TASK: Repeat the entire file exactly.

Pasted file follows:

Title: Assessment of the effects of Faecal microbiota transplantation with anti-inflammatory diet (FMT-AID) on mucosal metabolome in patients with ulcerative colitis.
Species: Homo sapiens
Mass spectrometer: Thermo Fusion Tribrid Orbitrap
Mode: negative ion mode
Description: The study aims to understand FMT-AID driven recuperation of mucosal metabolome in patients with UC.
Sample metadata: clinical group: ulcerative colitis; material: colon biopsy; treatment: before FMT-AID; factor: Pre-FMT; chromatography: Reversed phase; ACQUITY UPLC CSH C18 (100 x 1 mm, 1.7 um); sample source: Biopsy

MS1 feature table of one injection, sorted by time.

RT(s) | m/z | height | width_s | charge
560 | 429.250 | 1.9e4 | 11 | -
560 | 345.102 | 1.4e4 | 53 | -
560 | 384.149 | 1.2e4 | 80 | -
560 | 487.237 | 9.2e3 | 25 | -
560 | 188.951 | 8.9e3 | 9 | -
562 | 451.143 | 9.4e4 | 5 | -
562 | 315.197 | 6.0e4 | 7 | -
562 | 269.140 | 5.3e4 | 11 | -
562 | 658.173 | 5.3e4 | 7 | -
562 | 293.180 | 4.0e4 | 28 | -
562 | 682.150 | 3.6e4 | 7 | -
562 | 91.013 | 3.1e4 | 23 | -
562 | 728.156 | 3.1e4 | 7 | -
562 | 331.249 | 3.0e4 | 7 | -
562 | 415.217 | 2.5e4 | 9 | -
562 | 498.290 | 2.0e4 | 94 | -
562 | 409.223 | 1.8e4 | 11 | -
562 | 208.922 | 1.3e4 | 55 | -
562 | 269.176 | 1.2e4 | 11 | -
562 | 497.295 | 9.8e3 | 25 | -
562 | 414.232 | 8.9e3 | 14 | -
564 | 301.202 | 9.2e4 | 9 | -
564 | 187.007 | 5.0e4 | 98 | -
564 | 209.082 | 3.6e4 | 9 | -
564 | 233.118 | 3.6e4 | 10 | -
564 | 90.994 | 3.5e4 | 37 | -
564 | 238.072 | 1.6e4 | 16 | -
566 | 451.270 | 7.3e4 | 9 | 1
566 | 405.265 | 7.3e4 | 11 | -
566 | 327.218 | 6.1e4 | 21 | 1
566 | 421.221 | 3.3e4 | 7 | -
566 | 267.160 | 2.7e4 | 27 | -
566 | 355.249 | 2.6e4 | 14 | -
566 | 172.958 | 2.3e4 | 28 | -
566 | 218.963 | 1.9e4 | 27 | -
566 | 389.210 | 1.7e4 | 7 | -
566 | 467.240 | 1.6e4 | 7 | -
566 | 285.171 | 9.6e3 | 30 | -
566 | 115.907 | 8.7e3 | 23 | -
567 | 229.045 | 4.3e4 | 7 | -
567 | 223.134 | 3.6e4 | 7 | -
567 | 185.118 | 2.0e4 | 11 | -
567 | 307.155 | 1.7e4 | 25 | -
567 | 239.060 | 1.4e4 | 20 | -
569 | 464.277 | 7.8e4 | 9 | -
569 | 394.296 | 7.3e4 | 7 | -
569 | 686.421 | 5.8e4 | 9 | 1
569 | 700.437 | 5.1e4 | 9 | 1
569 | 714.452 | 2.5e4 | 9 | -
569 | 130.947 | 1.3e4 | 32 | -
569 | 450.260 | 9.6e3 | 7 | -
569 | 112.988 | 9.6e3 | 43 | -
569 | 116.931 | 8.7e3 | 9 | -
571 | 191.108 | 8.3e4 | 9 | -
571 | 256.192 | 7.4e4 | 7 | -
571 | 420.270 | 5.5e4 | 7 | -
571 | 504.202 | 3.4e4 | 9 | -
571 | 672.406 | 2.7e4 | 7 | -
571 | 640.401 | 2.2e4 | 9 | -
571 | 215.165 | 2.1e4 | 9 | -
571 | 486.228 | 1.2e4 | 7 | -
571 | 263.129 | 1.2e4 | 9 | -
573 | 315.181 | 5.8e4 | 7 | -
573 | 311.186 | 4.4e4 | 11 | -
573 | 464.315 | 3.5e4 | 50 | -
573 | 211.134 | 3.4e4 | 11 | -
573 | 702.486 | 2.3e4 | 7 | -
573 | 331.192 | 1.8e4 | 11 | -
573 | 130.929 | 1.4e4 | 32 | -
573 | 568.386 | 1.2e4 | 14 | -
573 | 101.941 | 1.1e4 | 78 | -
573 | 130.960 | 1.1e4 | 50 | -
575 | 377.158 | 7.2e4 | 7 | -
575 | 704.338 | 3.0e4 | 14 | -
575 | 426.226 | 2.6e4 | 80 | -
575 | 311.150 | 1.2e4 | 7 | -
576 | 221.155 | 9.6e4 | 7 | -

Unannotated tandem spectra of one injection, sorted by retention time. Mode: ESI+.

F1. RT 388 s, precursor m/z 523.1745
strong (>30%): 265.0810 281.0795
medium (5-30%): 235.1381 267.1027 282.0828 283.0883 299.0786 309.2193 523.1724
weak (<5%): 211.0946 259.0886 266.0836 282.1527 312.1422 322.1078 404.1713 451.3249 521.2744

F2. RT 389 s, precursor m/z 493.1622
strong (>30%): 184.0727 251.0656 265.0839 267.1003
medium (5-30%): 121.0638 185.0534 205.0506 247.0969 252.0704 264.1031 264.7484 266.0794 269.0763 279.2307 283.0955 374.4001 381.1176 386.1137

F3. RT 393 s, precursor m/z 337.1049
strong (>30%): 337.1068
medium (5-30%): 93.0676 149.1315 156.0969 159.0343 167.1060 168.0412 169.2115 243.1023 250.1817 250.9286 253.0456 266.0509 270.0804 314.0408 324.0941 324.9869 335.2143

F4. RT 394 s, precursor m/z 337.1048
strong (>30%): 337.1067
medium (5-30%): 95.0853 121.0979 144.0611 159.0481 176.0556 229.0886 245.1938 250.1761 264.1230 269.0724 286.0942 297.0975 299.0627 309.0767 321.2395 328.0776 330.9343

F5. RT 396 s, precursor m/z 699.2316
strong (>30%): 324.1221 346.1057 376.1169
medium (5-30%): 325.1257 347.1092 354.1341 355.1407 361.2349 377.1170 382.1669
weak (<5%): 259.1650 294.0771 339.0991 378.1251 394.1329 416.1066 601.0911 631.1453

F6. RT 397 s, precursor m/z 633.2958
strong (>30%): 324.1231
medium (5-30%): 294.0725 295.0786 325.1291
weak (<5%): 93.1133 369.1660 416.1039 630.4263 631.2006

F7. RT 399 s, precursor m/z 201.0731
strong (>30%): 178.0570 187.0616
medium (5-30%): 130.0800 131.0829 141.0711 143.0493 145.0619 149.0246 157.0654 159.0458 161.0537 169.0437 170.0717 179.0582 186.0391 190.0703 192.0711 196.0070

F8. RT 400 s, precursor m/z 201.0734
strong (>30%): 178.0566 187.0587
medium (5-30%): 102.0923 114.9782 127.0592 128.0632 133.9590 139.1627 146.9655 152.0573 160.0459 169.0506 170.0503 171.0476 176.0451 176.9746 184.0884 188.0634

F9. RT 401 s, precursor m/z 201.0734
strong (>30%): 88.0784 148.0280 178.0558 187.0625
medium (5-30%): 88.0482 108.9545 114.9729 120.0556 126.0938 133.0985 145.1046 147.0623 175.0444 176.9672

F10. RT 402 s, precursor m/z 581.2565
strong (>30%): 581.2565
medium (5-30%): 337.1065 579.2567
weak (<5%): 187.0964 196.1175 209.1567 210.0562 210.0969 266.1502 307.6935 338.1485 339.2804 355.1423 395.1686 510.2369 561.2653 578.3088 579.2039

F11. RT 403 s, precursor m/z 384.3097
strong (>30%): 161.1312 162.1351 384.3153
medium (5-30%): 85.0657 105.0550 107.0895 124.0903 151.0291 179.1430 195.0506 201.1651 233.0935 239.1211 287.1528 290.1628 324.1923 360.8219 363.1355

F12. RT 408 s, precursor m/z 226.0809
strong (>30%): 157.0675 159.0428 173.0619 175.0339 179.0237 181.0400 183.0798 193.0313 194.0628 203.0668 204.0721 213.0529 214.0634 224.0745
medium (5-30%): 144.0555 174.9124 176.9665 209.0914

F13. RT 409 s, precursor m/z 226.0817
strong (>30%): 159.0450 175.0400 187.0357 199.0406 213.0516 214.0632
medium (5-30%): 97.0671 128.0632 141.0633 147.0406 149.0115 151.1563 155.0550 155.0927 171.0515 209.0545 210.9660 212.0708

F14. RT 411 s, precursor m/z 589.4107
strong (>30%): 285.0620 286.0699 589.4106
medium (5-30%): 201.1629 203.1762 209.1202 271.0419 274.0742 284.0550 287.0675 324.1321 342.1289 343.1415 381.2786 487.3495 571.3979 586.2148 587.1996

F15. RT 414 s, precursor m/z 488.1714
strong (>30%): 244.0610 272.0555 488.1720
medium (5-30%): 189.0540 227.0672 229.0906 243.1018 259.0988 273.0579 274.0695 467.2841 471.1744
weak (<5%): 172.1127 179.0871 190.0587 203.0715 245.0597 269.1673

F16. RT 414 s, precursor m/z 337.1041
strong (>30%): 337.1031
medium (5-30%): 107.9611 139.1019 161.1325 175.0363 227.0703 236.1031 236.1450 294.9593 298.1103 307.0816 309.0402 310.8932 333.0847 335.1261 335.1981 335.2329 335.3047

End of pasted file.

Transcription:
Title: Assessment of the effects of Faecal microbiota transplantation with anti-inflammatory diet (FMT-AID) on mucosal metabolome in patients with ulcerative colitis.
Species: Homo sapiens
Mass spectrometer: Thermo Fusion Tribrid Orbitrap
Mode: negative ion mode
Description: The study aims to understand FMT-AID driven recuperation of mucosal metabolome in patients with UC.
Sample metadata: clinical group: ulcerative colitis; material: colon biopsy; treatment: before FMT-AID; factor: Pre-FMT; chromatography: Reversed phase; ACQUITY UPLC CSH C18 (100 x 1 mm, 1.7 um); sample source: Biopsy

MS1 feature table of one injection, sorted by time.

RT(s) | m/z | height | width_s | charge
560 | 429.250 | 1.9e4 | 11 | -
560 | 345.102 | 1.4e4 | 53 | -
560 | 384.149 | 1.2e4 | 80 | -
560 | 487.237 | 9.2e3 | 25 | -
560 | 188.951 | 8.9e3 | 9 | -
562 | 451.143 | 9.4e4 | 5 | -
562 | 315.197 | 6.0e4 | 7 | -
562 | 269.140 | 5.3e4 | 11 | -
562 | 658.173 | 5.3e4 | 7 | -
562 | 293.180 | 4.0e4 | 28 | -
562 | 682.150 | 3.6e4 | 7 | -
562 | 91.013 | 3.1e4 | 23 | -
562 | 728.156 | 3.1e4 | 7 | -
562 | 331.249 | 3.0e4 | 7 | -
562 | 415.217 | 2.5e4 | 9 | -
562 | 498.290 | 2.0e4 | 94 | -
562 | 409.223 | 1.8e4 | 11 | -
562 | 208.922 | 1.3e4 | 55 | -
562 | 269.176 | 1.2e4 | 11 | -
562 | 497.295 | 9.8e3 | 25 | -
562 | 414.232 | 8.9e3 | 14 | -
564 | 301.202 | 9.2e4 | 9 | -
564 | 187.007 | 5.0e4 | 98 | -
564 | 209.082 | 3.6e4 | 9 | -
564 | 233.118 | 3.6e4 | 10 | -
564 | 90.994 | 3.5e4 | 37 | -
564 | 238.072 | 1.6e4 | 16 | -
566 | 451.270 | 7.3e4 | 9 | 1
566 | 405.265 | 7.3e4 | 11 | -
566 | 327.218 | 6.1e4 | 21 | 1
566 | 421.221 | 3.3e4 | 7 | -
566 | 267.160 | 2.7e4 | 27 | -
566 | 355.249 | 2.6e4 | 14 | -
566 | 172.958 | 2.3e4 | 28 | -
566 | 218.963 | 1.9e4 | 27 | -
566 | 389.210 | 1.7e4 | 7 | -
566 | 467.240 | 1.6e4 | 7 | -
566 | 285.171 | 9.6e3 | 30 | -
566 | 115.907 | 8.7e3 | 23 | -
567 | 229.045 | 4.3e4 | 7 | -
567 | 223.134 | 3.6e4 | 7 | -
567 | 185.118 | 2.0e4 | 11 | -
567 | 307.155 | 1.7e4 | 25 | -
567 | 239.060 | 1.4e4 | 20 | -
569 | 464.277 | 7.8e4 | 9 | -
569 | 394.296 | 7.3e4 | 7 | -
569 | 686.421 | 5.8e4 | 9 | 1
569 | 700.437 | 5.1e4 | 9 | 1
569 | 714.452 | 2.5e4 | 9 | -
569 | 130.947 | 1.3e4 | 32 | -
569 | 450.260 | 9.6e3 | 7 | -
569 | 112.988 | 9.6e3 | 43 | -
569 | 116.931 | 8.7e3 | 9 | -
571 | 191.108 | 8.3e4 | 9 | -
571 | 256.192 | 7.4e4 | 7 | -
571 | 420.270 | 5.5e4 | 7 | -
571 | 504.202 | 3.4e4 | 9 | -
571 | 672.406 | 2.7e4 | 7 | -
571 | 640.401 | 2.2e4 | 9 | -
571 | 215.165 | 2.1e4 | 9 | -
571 | 486.228 | 1.2e4 | 7 | -
571 | 263.129 | 1.2e4 | 9 | -
573 | 315.181 | 5.8e4 | 7 | -
573 | 311.186 | 4.4e4 | 11 | -
573 | 464.315 | 3.5e4 | 50 | -
573 | 211.134 | 3.4e4 | 11 | -
573 | 702.486 | 2.3e4 | 7 | -
573 | 331.192 | 1.8e4 | 11 | -
573 | 130.929 | 1.4e4 | 32 | -
573 | 568.386 | 1.2e4 | 14 | -
573 | 101.941 | 1.1e4 | 78 | -
573 | 130.960 | 1.1e4 | 50 | -
575 | 377.158 | 7.2e4 | 7 | -
575 | 704.338 | 3.0e4 | 14 | -
575 | 426.226 | 2.6e4 | 80 | -
575 | 311.150 | 1.2e4 | 7 | -
576 | 221.155 | 9.6e4 | 7 | -

Unannotated tandem spectra of one injection, sorted by retention time. Mode: ESI+.

F1. RT 388 s, precursor m/z 523.1745
strong (>30%): 265.0810 281.0795
medium (5-30%): 235.1381 267.1027 282.0828 283.0883 299.0786 309.2193 523.1724
weak (<5%): 211.0946 259.0886 266.0836 282.1527 312.1422 322.1078 404.1713 451.3249 521.2744

F2. RT 389 s, precursor m/z 493.1622
strong (>30%): 184.0727 251.0656 265.0839 267.1003
medium (5-30%): 121.0638 185.0534 205.0506 247.0969 252.0704 264.1031 264.7484 266.0794 269.0763 279.2307 283.0955 374.4001 381.1176 386.1137

F3. RT 393 s, precursor m/z 337.1049
strong (>30%): 337.1068
medium (5-30%): 93.0676 149.1315 156.0969 159.0343 167.1060 168.0412 169.2115 243.1023 250.1817 250.9286 253.0456 266.0509 270.0804 314.0408 324.0941 324.9869 335.2143

F4. RT 394 s, precursor m/z 337.1048
strong (>30%): 337.1067
medium (5-30%): 95.0853 121.0979 144.0611 159.0481 176.0556 229.0886 245.1938 250.1761 264.1230 269.0724 286.0942 297.0975 299.0627 309.0767 321.2395 328.0776 330.9343

F5. RT 396 s, precursor m/z 699.2316
strong (>30%): 324.1221 346.1057 376.1169
medium (5-30%): 325.1257 347.1092 354.1341 355.1407 361.2349 377.1170 382.1669
weak (<5%): 259.1650 294.0771 339.0991 378.1251 394.1329 416.1066 601.0911 631.1453

F6. RT 397 s, precursor m/z 633.2958
strong (>30%): 324.1231
medium (5-30%): 294.0725 295.0786 325.1291
weak (<5%): 93.1133 369.1660 416.1039 630.4263 631.2006

F7. RT 399 s, precursor m/z 201.0731
strong (>30%): 178.0570 187.0616
medium (5-30%): 130.0800 131.0829 141.0711 143.0493 145.0619 149.0246 157.0654 159.0458 161.0537 169.0437 170.0717 179.0582 186.0391 190.0703 192.0711 196.0070

F8. RT 400 s, precursor m/z 201.0734
strong (>30%): 178.0566 187.0587
medium (5-30%): 102.0923 114.9782 127.0592 128.0632 133.9590 139.1627 146.9655 152.0573 160.0459 169.0506 170.0503 171.0476 176.0451 176.9746 184.0884 188.0634

F9. RT 401 s, precursor m/z 201.0734
strong (>30%): 88.0784 148.0280 178.0558 187.0625
medium (5-30%): 88.0482 108.9545 114.9729 120.0556 126.0938 133.0985 145.1046 147.0623 175.0444 176.9672

F10. RT 402 s, precursor m/z 581.2565
strong (>30%): 581.2565
medium (5-30%): 337.1065 579.2567
weak (<5%): 187.0964 196.1175 209.1567 210.0562 210.0969 266.1502 307.6935 338.1485 339.2804 355.1423 395.1686 510.2369 561.2653 578.3088 579.2039

F11. RT 403 s, precursor m/z 384.3097
strong (>30%): 161.1312 162.1351 384.3153
medium (5-30%): 85.0657 105.0550 107.0895 124.0903 151.0291 179.1430 195.0506 201.1651 233.0935 239.1211 287.1528 290.1628 324.1923 360.8219 363.1355

F12. RT 408 s, precursor m/z 226.0809
strong (>30%): 157.0675 159.0428 173.0619 175.0339 179.0237 181.0400 183.0798 193.0313 194.0628 203.0668 204.0721 213.0529 214.0634 224.0745
medium (5-30%): 144.0555 174.9124 176.9665 209.0914

F13. RT 409 s, precursor m/z 226.0817
strong (>30%): 159.0450 175.0400 187.0357 199.0406 213.0516 214.0632
medium (5-30%): 97.0671 128.0632 141.0633 147.0406 149.0115 151.1563 155.0550 155.0927 171.0515 209.0545 210.9660 212.0708

F14. RT 411 s, precursor m/z 589.4107
strong (>30%): 285.0620 286.0699 589.4106
medium (5-30%): 201.1629 203.1762 209.1202 271.0419 274.0742 284.0550 287.0675 324.1321 342.1289 343.1415 381.2786 487.3495 571.3979 586.2148 587.1996

F15. RT 414 s, precursor m/z 488.1714
strong (>30%): 244.0610 272.0555 488.1720
medium (5-30%): 189.0540 227.0672 229.0906 243.1018 259.0988 273.0579 274.0695 467.2841 471.1744
weak (<5%): 172.1127 179.0871 190.0587 203.0715 245.0597 269.1673

F16. RT 414 s, precursor m/z 337.1041
strong (>30%): 337.1031
medium (5-30%): 107.9611 139.1019 161.1325 175.0363 227.0703 236.1031 236.1450 294.9593 298.1103 307.0816 309.0402 310.8932 333.0847 335.1261 335.1981 335.2329 335.3047